In response to the examiner's first theory, appellant argues that the design is surface ornamentation for an article of manufacture which article is "the functionally active area of the computer display screen associated with an adding objects to a catalog." (Brief page 7). Appellant also notes that the "two-dimensional surface ornamentation-type design is fully disclosed by a plan view illustration." As to the examiner's second rationale, appellant asserts that the two pictures are analogous to showing a single article of manufacture, a folding table, in open and closed positions.
The respective positions of the examiner and appellant require us to consider the meaning of "ornamental design for an article of manufacture."
The phrase "design for an article of manufacture" has long appeared in the design statutes. The phrase appears in Revised Statutes § 4929, May 9, 1902, ch. 783, 32 Stat. 209; was reenacted in 35 U.S.C. § 73 (1946) and again reenacted in 35 U.S.C. § 171 (1952). The CCPA construed the phrase in In re Schnell, 46 F.2d 203, 8 USPQ 19 (CCPA 1931). The court noted that the language "new, original and ornamental design for an article of manufacture" encompassed at least three kinds of designs: 1) a design for an ornament, impression, print or picture to be applied to an article of manufacture (surface ornamentation); 2) a design for the shape or configuration of an article of manufacture; and 3) a combination of the first two categories. 46 F.2d at 209, 8 USPQ at 25. With respect to the first category, the court indicated that the statute required more than a mere picture:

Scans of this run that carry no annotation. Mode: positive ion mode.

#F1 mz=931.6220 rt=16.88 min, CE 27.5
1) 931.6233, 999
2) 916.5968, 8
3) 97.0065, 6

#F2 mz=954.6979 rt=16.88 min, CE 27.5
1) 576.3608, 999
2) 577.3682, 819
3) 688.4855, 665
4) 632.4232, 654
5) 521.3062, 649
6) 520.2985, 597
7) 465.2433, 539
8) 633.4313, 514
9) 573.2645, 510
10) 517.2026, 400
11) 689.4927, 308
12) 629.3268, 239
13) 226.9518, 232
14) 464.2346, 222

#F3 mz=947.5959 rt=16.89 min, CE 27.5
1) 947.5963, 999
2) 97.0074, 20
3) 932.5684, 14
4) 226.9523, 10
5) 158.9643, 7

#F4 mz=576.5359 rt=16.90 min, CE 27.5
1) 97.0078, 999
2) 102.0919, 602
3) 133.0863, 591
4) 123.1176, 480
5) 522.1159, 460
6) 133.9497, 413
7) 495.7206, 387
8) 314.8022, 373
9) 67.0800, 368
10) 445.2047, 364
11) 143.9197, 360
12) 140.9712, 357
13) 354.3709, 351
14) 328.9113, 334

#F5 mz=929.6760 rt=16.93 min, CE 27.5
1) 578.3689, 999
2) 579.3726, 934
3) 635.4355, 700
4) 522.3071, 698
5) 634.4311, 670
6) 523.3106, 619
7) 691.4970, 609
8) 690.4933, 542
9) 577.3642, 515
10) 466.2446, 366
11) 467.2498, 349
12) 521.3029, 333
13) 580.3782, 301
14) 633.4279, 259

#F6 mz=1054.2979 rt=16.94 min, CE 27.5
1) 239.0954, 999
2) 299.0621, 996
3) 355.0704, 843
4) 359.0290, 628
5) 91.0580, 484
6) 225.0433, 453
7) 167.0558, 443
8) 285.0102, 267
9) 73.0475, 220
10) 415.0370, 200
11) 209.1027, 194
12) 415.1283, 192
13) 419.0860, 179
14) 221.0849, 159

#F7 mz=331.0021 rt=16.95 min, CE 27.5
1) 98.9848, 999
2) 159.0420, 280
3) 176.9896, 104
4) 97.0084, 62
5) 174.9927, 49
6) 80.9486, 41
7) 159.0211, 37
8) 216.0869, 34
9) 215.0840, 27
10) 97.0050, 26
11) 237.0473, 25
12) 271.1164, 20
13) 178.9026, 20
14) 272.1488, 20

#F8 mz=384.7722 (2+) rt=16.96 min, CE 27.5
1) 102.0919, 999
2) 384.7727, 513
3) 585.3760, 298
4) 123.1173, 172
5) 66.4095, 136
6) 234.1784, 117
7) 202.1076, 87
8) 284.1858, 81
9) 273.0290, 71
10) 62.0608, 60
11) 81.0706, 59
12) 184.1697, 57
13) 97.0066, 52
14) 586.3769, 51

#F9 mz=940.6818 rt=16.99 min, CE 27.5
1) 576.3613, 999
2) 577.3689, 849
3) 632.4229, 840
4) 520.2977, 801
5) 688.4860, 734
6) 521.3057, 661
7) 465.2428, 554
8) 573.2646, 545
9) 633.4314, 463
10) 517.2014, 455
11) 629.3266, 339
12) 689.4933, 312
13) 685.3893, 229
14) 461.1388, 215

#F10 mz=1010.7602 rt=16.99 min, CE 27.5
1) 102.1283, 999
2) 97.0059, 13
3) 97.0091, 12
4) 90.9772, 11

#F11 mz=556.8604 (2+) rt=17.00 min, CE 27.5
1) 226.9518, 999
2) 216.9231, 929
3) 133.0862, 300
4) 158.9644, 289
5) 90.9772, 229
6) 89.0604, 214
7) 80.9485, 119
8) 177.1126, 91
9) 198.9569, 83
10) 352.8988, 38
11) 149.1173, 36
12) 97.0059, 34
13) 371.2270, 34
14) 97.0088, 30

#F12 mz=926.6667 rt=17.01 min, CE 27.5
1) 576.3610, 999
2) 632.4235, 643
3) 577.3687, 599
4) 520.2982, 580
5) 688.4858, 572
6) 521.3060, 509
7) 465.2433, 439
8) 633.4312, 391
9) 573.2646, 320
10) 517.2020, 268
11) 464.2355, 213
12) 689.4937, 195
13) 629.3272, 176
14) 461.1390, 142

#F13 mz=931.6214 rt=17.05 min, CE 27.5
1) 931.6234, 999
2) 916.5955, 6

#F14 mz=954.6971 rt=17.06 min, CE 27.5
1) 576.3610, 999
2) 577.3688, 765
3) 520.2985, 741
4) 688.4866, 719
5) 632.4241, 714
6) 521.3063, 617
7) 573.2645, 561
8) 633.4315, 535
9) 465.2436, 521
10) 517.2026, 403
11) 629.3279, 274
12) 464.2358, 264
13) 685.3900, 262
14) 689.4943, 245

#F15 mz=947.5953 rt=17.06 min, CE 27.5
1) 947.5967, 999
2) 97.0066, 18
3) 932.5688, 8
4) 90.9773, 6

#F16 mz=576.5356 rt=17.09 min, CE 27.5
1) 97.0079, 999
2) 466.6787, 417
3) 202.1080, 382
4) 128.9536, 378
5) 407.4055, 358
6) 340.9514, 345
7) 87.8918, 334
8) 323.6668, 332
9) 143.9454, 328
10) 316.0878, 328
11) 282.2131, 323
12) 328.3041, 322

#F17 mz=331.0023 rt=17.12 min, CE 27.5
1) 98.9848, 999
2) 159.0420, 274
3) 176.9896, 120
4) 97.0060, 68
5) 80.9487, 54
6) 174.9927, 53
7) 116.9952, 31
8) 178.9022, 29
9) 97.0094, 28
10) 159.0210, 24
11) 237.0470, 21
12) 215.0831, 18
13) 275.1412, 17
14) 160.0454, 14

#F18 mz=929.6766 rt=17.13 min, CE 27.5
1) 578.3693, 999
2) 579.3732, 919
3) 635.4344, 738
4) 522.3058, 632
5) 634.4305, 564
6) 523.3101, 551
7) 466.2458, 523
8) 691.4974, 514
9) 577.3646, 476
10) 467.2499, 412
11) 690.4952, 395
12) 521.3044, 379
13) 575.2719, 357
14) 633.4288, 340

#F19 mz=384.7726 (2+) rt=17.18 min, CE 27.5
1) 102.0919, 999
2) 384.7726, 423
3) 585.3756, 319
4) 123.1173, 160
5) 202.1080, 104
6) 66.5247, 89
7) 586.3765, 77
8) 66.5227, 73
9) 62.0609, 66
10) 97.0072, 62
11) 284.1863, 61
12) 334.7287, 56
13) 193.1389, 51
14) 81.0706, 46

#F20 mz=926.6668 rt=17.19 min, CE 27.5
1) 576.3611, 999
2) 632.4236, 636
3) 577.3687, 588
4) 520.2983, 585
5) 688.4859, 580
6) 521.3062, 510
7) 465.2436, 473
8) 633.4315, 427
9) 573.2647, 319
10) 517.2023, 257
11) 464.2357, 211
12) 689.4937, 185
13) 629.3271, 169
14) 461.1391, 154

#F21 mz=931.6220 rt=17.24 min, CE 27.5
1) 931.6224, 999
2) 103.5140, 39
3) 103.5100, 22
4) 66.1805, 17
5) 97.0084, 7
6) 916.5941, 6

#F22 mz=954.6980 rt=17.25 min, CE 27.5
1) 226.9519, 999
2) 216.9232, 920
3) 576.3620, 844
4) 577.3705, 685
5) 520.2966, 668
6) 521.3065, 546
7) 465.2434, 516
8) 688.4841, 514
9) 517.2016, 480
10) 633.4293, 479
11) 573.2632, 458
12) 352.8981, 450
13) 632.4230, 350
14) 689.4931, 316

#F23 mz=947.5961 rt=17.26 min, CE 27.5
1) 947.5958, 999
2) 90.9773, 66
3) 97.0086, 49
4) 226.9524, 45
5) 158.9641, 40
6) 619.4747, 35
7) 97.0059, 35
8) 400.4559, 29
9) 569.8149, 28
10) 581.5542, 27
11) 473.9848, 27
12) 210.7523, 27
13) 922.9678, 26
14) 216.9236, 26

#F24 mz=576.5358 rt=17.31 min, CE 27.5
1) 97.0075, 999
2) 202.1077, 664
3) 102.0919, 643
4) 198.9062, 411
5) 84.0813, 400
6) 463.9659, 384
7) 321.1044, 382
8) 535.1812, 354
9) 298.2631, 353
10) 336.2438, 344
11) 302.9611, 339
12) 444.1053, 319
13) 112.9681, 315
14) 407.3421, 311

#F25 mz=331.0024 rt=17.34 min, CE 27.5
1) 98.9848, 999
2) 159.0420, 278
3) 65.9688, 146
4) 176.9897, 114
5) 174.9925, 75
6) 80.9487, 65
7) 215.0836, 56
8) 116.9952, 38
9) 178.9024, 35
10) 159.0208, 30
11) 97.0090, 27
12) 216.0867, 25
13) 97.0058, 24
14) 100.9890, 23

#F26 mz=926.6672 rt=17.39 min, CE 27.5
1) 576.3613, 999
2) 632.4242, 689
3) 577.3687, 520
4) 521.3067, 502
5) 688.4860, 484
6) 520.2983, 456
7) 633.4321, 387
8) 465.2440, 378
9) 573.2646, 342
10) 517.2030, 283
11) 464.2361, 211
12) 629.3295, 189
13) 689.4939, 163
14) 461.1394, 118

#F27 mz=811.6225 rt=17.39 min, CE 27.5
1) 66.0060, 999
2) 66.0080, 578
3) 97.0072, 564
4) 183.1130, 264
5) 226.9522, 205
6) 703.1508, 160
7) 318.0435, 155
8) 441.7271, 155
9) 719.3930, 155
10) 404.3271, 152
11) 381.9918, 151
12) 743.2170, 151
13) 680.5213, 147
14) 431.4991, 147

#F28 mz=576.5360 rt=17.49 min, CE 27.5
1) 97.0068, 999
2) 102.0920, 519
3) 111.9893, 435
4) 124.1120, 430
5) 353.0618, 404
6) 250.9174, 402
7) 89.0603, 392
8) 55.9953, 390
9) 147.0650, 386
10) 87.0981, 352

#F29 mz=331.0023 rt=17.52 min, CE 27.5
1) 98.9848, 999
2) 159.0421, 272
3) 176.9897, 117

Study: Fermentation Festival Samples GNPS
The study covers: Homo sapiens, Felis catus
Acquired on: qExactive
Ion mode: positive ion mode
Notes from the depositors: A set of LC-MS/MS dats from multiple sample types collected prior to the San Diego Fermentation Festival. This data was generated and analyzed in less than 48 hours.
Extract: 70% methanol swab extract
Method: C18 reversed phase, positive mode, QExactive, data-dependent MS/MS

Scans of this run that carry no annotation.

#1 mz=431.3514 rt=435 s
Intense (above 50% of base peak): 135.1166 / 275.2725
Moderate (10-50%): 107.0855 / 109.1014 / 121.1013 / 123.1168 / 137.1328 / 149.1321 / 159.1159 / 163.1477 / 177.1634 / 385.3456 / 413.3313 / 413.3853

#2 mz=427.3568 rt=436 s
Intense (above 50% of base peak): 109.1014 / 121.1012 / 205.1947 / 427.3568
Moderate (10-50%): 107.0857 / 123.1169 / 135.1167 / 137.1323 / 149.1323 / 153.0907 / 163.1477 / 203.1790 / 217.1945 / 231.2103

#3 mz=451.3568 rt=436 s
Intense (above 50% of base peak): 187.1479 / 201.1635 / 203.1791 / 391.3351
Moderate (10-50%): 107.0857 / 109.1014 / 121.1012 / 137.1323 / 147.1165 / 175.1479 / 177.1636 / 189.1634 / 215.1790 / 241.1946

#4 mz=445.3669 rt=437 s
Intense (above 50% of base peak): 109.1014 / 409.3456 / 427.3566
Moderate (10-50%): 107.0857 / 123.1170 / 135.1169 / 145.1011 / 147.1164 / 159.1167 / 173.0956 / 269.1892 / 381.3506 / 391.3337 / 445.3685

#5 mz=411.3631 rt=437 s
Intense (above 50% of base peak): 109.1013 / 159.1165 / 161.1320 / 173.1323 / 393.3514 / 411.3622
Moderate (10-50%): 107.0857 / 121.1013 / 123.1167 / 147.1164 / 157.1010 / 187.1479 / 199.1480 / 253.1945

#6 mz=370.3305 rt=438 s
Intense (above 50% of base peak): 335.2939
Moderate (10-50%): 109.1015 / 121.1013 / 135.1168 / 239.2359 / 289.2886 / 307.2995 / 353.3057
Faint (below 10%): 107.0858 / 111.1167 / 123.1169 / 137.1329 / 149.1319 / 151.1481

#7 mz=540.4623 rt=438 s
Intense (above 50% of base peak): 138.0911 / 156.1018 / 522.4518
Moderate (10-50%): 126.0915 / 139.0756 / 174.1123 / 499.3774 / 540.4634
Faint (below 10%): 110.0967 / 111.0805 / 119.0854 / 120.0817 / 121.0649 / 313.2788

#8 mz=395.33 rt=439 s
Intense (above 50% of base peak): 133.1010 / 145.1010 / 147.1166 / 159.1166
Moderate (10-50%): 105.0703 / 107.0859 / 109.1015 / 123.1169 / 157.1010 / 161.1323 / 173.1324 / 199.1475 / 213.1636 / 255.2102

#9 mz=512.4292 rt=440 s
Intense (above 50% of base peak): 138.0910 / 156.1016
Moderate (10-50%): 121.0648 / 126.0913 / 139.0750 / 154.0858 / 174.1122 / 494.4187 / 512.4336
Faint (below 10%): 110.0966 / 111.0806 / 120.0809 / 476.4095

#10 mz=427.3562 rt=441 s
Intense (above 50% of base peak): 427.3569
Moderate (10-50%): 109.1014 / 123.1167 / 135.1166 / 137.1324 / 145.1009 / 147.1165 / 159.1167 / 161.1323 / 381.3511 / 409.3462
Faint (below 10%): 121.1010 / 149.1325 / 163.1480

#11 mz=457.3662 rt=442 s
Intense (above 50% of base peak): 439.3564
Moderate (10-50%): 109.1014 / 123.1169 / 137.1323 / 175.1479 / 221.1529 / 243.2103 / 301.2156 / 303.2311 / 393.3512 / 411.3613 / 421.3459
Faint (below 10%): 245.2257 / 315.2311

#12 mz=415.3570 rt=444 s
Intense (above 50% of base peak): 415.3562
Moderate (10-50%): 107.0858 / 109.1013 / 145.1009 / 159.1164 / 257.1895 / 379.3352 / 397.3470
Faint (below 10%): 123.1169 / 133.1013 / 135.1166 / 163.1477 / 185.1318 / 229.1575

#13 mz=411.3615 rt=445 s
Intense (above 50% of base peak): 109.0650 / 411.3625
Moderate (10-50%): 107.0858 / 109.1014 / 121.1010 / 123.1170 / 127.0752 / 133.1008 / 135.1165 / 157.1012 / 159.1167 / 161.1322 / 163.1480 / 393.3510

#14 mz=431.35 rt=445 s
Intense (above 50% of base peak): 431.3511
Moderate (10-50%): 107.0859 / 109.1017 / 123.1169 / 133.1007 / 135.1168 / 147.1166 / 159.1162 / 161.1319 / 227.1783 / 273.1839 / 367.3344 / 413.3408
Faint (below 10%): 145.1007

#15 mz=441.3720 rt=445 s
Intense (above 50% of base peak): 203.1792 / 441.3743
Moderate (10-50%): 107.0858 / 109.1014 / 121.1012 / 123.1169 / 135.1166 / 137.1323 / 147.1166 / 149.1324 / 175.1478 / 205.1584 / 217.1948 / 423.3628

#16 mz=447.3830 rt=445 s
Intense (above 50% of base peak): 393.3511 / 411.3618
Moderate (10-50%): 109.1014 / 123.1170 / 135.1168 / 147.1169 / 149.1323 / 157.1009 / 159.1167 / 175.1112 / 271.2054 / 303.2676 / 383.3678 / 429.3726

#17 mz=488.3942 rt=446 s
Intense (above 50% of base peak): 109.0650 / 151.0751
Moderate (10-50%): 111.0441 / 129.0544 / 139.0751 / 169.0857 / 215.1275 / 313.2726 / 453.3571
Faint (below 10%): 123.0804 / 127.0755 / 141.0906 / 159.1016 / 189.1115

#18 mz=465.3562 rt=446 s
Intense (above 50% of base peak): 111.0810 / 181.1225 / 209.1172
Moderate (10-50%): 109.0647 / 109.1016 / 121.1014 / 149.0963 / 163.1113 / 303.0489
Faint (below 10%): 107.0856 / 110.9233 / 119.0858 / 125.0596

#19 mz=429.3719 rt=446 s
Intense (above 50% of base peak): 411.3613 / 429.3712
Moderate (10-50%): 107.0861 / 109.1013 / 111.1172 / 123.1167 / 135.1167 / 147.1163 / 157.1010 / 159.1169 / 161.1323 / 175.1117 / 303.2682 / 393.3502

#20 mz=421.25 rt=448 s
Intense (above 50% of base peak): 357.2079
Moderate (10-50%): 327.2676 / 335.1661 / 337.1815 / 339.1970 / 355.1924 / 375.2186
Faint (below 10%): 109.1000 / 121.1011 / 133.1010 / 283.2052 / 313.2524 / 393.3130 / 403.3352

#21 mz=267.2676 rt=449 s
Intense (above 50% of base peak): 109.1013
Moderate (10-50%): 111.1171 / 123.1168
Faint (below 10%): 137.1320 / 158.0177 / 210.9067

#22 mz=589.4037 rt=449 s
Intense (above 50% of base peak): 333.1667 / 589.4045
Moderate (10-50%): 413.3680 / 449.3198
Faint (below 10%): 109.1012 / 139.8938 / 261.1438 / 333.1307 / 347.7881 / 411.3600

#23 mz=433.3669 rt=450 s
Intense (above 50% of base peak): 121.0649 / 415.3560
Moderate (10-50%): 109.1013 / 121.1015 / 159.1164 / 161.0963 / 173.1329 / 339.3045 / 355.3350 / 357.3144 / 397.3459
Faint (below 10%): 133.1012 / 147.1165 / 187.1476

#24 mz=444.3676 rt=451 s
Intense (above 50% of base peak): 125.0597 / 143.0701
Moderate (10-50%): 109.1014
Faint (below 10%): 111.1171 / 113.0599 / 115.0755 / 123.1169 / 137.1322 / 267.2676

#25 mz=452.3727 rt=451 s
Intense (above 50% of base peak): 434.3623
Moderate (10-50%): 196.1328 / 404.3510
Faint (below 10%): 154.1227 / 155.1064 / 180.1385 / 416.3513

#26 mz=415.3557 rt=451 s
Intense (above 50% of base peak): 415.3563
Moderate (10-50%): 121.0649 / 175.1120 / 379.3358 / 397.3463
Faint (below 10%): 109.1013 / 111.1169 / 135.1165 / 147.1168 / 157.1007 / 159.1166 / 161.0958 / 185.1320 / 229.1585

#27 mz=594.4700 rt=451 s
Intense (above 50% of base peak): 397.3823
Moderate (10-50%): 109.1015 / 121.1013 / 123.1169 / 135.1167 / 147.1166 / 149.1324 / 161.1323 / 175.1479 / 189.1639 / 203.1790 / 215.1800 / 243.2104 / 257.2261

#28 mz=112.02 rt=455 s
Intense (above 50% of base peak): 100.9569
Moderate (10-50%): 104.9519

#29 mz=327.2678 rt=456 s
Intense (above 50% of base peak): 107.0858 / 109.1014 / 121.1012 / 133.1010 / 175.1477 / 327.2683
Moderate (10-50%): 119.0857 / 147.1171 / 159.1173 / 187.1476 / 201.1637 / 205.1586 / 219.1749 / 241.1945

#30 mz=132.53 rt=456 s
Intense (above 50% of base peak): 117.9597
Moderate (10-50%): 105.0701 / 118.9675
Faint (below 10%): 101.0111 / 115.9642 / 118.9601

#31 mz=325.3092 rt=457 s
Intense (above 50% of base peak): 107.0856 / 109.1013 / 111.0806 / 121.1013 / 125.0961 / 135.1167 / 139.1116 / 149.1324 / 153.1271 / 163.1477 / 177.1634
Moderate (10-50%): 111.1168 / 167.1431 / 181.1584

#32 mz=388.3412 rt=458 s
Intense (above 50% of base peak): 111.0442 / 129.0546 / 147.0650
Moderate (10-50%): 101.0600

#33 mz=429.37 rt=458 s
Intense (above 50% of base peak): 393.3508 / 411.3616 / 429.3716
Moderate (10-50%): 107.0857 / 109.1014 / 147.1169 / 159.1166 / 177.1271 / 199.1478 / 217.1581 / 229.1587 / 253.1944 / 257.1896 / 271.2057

*2 We think that Assistant Commissioner Clay was right in saying [in Ex parte Cady, 1916 Dec.Com'r.Pat. 57, 58] that the design must be shown not to be the mere invention of a picture, irrespective of its manner of use, but that the applicant should be required to show by an appropriate drawing the manner of its application.
46 F.2d at 209, 8 USPQ at 26. The Court went on to state:
[I]t is the application of the design to an article of manufacture that Congress wishes to promote, and an applicant has not reduced his invention to practice and has been of little help to the art if he does not teach the manner of applying his design.